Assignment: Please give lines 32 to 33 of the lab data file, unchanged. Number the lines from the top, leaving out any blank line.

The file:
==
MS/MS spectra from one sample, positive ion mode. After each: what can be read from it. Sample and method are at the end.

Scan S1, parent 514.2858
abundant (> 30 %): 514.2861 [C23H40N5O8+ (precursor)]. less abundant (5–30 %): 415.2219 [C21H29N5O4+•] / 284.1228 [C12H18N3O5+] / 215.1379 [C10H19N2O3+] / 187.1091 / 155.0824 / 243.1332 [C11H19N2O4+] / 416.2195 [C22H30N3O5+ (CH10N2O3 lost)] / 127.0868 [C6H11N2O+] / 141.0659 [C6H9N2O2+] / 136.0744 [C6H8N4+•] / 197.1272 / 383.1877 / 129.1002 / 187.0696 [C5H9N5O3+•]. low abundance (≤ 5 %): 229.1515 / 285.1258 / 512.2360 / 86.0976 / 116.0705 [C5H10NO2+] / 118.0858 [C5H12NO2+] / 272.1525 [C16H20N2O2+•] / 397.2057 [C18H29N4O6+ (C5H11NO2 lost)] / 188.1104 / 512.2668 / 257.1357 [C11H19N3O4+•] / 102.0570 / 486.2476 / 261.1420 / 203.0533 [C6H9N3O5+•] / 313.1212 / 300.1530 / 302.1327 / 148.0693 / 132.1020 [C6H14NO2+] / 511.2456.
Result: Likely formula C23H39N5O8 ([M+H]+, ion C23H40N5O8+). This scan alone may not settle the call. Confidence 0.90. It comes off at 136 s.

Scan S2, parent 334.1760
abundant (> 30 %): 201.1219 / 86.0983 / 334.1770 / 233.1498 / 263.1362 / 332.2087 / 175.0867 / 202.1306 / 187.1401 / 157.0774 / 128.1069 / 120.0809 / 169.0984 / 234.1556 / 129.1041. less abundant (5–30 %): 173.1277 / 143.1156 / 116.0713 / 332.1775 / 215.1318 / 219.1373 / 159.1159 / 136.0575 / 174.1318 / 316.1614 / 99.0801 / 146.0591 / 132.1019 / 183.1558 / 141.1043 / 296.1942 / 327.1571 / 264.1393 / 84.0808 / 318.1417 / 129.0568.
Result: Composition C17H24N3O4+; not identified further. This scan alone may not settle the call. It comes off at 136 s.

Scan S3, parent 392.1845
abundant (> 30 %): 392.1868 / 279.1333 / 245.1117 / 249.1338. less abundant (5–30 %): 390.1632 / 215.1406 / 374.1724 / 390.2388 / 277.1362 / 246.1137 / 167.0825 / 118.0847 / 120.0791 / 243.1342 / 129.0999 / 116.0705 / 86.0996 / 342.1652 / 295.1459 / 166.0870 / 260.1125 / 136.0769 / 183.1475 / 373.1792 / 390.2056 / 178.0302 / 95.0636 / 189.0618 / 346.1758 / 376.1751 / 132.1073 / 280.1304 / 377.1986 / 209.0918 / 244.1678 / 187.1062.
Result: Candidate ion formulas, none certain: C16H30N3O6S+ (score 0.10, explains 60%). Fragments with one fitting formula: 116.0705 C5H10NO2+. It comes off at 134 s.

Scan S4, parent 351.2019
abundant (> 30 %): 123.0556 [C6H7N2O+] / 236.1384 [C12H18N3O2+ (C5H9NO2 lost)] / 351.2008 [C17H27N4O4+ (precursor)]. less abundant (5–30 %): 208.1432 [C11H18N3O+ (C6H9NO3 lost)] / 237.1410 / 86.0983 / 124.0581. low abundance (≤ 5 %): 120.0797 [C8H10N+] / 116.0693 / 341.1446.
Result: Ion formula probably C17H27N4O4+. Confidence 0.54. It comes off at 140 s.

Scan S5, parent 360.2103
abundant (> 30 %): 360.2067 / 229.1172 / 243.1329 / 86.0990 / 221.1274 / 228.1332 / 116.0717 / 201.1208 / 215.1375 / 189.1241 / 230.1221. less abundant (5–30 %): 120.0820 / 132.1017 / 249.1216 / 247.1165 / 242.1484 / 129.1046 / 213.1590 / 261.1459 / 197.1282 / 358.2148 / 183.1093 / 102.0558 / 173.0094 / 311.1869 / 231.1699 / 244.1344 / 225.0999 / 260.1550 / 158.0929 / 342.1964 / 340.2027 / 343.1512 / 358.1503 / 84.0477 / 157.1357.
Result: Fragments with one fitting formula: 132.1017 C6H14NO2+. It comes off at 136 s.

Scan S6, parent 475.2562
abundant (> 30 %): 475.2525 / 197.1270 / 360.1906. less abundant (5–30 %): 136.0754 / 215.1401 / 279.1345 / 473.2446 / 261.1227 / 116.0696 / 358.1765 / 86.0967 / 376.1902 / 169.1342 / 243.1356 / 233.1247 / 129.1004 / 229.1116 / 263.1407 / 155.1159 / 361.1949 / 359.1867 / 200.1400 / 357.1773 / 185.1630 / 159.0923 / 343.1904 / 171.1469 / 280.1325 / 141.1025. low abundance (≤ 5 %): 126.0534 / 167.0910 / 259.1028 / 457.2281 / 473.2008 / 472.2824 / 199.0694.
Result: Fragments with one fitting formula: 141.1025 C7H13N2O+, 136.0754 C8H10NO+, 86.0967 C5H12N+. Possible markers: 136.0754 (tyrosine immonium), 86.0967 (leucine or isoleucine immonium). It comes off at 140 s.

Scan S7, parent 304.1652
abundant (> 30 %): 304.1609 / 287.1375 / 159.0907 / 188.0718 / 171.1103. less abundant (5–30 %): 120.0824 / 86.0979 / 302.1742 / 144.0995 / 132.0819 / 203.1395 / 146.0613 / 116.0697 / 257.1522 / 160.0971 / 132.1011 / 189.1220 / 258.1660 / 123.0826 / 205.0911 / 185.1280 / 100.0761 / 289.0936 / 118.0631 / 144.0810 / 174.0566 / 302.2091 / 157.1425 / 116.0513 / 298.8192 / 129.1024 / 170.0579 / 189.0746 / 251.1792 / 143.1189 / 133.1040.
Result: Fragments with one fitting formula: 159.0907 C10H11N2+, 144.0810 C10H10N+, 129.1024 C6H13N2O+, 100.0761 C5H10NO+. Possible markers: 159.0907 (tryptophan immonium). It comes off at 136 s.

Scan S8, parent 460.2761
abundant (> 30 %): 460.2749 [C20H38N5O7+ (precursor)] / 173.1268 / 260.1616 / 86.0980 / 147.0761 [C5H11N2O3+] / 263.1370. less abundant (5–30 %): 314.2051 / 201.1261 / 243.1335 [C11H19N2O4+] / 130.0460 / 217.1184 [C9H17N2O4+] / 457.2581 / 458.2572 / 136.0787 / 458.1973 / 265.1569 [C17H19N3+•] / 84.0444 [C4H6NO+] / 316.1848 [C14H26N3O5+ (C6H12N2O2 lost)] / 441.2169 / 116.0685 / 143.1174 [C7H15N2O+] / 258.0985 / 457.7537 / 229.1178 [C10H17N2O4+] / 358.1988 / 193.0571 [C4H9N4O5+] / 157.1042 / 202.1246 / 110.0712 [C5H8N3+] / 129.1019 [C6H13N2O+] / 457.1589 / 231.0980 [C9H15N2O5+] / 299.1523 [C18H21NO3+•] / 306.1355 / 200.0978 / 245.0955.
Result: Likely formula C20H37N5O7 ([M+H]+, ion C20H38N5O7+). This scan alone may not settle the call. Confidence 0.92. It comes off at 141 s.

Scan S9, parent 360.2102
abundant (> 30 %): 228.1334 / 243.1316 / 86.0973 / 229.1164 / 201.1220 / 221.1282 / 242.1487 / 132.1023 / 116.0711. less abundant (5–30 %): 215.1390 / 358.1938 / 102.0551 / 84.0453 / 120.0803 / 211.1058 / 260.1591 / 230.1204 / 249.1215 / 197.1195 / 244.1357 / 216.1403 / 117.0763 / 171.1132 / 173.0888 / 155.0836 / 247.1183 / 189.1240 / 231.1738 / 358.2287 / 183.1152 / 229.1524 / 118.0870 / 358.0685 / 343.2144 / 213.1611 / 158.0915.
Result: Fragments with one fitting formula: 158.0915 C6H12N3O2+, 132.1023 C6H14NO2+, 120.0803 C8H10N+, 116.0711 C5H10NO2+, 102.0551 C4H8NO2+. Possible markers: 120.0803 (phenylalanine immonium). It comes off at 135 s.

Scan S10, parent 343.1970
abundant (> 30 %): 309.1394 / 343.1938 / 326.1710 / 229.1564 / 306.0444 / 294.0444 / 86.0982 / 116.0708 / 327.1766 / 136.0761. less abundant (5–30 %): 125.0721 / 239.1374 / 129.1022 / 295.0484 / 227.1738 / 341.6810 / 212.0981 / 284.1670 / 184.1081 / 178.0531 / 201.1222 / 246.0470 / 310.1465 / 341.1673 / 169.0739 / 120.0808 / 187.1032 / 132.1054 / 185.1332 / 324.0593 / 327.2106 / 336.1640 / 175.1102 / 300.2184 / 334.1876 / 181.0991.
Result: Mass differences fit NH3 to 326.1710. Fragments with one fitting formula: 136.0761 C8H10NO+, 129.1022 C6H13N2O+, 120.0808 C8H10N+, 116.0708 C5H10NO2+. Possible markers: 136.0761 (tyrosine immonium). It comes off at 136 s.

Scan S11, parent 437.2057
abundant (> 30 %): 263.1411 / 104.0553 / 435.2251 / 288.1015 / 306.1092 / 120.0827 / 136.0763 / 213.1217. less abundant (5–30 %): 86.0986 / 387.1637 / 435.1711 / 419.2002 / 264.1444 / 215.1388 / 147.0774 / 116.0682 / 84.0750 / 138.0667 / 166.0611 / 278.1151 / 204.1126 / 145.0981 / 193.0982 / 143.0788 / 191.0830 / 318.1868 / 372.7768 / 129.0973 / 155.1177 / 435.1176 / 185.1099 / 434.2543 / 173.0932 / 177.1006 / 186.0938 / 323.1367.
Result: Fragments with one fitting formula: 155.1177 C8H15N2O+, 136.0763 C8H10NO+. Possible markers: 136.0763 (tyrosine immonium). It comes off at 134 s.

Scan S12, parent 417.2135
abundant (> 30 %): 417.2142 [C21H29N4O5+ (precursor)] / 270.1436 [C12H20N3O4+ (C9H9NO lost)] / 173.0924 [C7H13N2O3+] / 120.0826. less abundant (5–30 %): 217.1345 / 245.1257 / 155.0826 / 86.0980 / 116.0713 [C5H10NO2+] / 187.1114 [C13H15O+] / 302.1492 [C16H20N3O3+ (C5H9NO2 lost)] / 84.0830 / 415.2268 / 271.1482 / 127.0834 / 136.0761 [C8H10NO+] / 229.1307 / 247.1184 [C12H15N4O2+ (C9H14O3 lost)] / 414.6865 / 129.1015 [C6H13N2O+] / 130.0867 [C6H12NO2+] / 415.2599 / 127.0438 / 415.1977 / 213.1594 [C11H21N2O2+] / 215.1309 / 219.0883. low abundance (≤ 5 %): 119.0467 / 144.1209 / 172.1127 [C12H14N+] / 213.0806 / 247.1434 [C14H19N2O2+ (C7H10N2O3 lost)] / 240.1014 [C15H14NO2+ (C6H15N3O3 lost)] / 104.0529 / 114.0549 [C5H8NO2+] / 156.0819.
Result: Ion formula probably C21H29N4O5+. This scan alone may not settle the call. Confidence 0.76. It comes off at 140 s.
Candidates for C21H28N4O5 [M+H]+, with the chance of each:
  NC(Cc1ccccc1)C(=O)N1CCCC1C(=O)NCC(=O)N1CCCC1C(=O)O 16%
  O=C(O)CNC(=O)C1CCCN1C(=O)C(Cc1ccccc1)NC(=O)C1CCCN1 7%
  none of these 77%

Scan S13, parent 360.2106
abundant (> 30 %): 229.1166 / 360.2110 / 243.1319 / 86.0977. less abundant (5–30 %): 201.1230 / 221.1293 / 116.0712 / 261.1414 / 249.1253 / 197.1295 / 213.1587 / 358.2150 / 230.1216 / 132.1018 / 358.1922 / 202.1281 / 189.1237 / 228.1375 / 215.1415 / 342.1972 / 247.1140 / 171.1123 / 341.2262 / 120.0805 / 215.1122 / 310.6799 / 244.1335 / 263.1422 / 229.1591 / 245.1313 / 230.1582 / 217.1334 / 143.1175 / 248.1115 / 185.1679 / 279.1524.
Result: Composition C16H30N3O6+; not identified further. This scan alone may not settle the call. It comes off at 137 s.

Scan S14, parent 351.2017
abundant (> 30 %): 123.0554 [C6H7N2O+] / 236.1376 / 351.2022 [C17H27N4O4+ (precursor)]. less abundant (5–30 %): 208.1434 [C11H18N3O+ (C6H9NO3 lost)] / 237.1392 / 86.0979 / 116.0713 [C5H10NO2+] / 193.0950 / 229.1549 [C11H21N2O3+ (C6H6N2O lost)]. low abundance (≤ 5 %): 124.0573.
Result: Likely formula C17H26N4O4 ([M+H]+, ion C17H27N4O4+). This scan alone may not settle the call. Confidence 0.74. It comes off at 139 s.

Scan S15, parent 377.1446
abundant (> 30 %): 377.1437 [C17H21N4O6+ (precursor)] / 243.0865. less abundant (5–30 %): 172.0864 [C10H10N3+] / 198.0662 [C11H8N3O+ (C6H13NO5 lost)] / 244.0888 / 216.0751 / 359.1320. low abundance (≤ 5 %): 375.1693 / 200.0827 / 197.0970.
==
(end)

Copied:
Scan S11, parent 437.2057
abundant (> 30 %): 263.1411 / 104.0553 / 435.2251 / 288.1015 / 306.1092 / 120.0827 / 136.0763 / 213.1217. less abundant (5–30 %): 86.0986 / 387.1637 / 435.1711 / 419.2002 / 264.1444 / 215.1388 / 147.0774 / 116.0682 / 84.0750 / 138.0667 / 166.0611 / 278.1151 / 204.1126 / 145.0981 / 193.0982 / 143.0788 / 191.0830 / 318.1868 / 372.7768 / 129.0973 / 155.1177 / 435.1176 / 185.1099 / 434.2543 / 173.0932 / 177.1006 / 186.0938 / 323.1367.